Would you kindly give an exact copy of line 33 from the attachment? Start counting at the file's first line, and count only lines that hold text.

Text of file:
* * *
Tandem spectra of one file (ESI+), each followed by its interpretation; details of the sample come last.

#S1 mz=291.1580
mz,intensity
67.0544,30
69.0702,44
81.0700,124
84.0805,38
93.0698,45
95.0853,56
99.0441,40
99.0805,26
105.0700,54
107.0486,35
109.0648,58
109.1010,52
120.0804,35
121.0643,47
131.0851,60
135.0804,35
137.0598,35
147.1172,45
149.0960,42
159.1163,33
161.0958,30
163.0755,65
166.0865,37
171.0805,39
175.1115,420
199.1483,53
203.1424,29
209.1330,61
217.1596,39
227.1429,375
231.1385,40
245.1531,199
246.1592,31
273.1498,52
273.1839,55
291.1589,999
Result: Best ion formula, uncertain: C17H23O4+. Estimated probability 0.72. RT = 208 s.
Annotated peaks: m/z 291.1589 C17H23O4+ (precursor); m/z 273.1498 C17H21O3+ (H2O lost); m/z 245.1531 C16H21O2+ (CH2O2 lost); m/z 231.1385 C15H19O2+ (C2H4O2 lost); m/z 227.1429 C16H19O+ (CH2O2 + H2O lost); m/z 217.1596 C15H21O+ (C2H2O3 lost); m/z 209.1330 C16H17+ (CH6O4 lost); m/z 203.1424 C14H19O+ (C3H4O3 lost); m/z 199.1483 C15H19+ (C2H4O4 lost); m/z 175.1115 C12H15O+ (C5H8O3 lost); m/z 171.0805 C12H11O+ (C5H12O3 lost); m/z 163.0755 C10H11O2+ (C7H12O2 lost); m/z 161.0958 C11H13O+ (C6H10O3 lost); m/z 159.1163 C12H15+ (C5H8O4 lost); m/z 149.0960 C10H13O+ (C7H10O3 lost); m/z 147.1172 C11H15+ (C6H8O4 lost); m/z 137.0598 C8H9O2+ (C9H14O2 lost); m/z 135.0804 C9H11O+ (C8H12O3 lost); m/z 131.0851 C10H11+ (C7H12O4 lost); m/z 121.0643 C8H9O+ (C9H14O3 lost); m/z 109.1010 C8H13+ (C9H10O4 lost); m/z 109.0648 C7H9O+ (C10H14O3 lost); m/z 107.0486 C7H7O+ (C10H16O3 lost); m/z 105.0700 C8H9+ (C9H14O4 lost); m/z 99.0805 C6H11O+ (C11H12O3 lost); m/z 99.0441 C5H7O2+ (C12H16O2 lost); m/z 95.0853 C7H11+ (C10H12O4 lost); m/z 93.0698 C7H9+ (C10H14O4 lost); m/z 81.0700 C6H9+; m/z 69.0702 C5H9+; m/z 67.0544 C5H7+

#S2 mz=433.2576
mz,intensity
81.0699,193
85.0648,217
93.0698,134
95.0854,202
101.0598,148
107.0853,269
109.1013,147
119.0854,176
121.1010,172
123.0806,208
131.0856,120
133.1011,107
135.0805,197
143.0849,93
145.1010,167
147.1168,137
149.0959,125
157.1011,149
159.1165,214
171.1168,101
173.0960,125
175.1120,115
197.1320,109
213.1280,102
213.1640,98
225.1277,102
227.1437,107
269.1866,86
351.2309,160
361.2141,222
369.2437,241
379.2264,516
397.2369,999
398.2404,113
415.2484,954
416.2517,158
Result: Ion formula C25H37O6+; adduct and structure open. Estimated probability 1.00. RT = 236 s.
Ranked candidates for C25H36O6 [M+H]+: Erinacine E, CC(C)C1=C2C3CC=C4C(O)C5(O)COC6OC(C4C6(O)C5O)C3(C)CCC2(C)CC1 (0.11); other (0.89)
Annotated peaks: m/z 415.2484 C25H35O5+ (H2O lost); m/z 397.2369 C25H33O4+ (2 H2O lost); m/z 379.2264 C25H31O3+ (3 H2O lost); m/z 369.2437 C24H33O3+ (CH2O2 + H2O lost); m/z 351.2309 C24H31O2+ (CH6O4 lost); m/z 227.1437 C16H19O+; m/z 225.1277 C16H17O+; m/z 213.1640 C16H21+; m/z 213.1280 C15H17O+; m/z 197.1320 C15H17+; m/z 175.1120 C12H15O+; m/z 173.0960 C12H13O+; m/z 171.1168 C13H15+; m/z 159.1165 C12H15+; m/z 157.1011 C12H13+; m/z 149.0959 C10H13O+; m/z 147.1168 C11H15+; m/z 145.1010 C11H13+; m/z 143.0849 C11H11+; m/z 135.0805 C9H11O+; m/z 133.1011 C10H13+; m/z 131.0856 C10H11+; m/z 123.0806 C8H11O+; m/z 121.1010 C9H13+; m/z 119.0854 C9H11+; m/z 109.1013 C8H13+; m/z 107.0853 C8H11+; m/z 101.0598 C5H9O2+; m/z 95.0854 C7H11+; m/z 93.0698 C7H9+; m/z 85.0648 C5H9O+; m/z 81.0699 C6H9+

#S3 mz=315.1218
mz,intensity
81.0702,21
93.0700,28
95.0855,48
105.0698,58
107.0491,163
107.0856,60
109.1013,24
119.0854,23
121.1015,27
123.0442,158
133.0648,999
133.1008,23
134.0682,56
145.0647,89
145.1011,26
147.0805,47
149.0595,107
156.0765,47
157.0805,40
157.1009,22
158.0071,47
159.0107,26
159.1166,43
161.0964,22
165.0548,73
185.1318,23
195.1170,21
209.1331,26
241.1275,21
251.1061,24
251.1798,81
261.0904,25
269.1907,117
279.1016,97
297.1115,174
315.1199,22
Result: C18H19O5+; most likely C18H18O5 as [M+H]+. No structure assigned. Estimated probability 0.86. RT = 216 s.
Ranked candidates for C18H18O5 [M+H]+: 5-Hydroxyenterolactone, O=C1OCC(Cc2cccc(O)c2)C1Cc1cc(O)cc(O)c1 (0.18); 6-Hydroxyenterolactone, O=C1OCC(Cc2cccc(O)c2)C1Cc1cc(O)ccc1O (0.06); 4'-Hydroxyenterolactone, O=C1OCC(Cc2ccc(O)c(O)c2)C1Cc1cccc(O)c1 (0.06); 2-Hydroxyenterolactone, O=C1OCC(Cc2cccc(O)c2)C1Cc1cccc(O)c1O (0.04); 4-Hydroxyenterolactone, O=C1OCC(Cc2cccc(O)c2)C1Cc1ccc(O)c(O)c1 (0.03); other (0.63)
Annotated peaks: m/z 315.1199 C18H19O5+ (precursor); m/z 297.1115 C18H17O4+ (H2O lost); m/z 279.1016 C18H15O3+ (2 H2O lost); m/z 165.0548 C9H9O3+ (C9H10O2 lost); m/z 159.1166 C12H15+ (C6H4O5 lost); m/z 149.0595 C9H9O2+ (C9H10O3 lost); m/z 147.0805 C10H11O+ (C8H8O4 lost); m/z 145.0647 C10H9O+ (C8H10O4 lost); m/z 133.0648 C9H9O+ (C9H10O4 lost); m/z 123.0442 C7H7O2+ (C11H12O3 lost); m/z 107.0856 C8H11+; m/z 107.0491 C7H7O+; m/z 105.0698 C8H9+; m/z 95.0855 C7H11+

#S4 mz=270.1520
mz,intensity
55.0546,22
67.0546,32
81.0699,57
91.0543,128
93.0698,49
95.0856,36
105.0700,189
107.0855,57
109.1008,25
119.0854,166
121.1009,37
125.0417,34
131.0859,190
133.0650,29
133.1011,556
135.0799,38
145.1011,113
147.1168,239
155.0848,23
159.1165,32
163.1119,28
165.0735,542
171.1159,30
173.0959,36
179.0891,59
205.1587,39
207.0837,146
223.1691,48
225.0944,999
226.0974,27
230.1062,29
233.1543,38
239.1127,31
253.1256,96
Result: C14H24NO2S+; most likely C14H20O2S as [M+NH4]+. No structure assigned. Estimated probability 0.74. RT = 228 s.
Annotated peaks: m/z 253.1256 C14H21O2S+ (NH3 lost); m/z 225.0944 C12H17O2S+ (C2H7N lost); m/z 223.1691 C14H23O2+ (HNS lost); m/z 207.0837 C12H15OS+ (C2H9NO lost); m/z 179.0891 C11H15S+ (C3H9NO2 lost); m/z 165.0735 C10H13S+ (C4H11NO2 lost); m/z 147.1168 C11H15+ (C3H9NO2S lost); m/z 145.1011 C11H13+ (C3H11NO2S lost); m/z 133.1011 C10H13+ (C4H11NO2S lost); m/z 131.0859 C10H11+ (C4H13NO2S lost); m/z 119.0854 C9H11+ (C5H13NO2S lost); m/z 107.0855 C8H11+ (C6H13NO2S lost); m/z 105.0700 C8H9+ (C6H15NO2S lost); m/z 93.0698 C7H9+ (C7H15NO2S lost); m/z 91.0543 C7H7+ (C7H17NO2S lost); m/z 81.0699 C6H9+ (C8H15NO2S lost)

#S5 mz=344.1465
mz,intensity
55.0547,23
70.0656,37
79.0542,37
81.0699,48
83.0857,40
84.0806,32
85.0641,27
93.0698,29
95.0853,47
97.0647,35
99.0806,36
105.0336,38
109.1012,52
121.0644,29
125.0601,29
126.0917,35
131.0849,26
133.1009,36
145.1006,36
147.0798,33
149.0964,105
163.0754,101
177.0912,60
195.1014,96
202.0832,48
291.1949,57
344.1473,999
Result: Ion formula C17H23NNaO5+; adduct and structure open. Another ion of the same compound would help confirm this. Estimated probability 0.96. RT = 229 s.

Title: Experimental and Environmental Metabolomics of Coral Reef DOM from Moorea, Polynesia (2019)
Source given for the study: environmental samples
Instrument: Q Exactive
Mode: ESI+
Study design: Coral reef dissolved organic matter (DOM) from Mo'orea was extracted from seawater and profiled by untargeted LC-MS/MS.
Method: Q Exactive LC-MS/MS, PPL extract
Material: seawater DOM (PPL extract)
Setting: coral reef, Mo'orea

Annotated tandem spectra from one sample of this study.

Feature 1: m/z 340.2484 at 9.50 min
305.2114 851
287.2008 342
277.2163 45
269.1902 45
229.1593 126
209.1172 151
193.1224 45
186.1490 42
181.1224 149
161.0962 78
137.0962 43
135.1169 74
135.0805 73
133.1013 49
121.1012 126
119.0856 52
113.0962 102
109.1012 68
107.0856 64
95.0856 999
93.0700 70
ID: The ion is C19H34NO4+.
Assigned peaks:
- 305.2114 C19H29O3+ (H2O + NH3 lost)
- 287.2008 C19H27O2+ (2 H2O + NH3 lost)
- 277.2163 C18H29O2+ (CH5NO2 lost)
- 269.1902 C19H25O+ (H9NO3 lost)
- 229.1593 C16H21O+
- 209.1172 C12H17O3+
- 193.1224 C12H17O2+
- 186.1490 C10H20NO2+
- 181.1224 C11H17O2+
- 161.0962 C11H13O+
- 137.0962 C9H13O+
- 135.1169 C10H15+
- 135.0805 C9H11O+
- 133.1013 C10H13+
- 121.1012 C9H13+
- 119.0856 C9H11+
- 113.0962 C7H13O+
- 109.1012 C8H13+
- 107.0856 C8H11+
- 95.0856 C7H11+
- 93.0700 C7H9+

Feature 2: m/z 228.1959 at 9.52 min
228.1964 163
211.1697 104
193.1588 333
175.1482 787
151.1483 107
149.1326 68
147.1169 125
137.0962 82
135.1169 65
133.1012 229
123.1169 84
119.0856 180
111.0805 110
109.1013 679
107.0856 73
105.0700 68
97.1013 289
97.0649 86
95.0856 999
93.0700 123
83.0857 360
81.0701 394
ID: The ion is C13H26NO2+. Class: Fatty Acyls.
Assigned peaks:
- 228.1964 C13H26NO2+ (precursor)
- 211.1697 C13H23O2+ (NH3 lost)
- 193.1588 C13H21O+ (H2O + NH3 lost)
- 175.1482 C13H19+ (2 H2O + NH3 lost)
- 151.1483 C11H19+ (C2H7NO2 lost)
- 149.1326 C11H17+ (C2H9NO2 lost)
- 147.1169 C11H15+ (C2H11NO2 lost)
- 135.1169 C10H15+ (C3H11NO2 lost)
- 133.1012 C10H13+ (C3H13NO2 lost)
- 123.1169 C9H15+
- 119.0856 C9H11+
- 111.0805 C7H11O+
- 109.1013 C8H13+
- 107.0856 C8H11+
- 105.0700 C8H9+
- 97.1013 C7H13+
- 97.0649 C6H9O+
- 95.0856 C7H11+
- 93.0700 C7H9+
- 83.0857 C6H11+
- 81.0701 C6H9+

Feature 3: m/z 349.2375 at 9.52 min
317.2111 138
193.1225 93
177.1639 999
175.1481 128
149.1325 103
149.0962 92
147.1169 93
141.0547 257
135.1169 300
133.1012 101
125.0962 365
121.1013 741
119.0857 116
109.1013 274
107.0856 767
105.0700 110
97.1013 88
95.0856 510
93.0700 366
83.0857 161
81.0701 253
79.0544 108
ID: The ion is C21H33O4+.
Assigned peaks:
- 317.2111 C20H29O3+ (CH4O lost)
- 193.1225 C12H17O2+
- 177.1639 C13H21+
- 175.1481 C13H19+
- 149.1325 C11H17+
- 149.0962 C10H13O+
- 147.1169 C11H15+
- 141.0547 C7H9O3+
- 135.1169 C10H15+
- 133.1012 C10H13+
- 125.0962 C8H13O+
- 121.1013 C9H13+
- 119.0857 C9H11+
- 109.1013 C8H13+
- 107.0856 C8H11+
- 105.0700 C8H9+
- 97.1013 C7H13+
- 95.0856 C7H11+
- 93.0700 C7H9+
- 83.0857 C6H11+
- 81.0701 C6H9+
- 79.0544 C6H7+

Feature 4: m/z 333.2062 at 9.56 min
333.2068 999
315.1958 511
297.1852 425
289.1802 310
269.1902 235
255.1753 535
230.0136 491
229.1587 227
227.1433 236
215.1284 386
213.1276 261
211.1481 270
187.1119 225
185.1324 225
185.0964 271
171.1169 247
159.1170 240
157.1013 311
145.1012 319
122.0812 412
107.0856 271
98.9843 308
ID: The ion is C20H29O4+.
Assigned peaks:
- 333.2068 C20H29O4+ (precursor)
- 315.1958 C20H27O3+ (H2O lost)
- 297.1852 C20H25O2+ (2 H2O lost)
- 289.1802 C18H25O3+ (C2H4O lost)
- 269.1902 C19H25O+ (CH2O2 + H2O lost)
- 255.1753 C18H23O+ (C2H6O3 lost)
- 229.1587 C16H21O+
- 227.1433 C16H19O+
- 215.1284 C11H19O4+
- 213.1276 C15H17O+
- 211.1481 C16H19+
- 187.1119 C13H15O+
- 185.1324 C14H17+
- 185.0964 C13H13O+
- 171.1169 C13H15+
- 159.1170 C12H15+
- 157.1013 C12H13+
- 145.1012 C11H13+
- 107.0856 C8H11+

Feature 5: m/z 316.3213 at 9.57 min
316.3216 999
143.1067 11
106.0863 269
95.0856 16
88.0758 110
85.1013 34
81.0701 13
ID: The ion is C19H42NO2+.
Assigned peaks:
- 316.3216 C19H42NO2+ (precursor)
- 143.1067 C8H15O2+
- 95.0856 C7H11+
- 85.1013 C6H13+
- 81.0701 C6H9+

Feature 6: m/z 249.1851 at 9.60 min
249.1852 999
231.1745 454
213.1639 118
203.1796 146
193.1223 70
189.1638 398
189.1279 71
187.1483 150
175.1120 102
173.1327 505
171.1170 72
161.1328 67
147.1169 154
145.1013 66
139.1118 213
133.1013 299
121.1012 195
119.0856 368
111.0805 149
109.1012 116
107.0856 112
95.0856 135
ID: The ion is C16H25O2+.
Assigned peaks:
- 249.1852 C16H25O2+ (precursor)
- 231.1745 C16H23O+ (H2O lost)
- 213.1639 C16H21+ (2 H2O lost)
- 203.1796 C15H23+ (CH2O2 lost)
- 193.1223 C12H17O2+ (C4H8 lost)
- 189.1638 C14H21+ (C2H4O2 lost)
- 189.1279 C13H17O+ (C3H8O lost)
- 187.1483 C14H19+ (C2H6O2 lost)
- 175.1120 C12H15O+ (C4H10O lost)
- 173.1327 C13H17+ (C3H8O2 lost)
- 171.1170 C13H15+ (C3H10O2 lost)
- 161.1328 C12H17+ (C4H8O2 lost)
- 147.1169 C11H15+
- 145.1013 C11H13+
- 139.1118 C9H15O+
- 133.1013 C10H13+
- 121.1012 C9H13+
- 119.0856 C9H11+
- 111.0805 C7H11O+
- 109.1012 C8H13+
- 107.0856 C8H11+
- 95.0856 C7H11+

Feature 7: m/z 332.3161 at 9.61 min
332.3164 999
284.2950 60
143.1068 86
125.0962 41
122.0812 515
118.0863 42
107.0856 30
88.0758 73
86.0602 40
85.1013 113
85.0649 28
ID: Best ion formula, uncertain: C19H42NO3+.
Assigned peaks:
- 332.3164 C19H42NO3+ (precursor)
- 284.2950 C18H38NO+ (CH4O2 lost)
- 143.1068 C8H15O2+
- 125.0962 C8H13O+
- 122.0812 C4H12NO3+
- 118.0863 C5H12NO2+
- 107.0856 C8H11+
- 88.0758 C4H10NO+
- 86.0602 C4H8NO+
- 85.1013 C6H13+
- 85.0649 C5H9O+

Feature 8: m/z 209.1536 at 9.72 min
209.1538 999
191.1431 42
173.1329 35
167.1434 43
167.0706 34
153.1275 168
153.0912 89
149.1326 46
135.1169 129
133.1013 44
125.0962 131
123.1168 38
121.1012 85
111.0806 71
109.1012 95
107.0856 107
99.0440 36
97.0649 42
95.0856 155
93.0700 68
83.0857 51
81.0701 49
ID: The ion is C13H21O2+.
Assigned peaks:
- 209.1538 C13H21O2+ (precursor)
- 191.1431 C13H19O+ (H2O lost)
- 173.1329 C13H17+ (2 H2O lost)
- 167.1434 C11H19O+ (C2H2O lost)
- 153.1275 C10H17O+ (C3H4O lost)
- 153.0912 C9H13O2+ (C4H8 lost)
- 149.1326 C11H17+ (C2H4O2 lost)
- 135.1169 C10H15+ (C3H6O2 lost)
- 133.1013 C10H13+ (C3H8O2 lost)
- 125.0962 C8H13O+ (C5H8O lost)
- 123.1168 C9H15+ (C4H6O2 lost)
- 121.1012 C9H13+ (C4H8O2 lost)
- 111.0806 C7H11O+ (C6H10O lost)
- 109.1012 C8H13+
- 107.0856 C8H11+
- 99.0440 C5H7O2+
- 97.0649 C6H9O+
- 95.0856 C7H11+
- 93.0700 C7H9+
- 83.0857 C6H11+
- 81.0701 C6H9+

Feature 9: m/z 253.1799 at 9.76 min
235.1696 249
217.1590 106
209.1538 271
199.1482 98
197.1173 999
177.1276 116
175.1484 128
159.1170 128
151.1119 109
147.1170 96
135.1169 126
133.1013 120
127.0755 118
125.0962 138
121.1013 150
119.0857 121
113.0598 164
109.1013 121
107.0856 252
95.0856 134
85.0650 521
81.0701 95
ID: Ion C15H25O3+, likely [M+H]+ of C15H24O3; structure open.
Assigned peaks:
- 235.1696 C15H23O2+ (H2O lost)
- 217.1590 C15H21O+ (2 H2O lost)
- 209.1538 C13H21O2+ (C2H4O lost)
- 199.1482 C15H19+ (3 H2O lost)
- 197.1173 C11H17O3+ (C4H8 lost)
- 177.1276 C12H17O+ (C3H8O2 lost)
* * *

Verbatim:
227.1429,375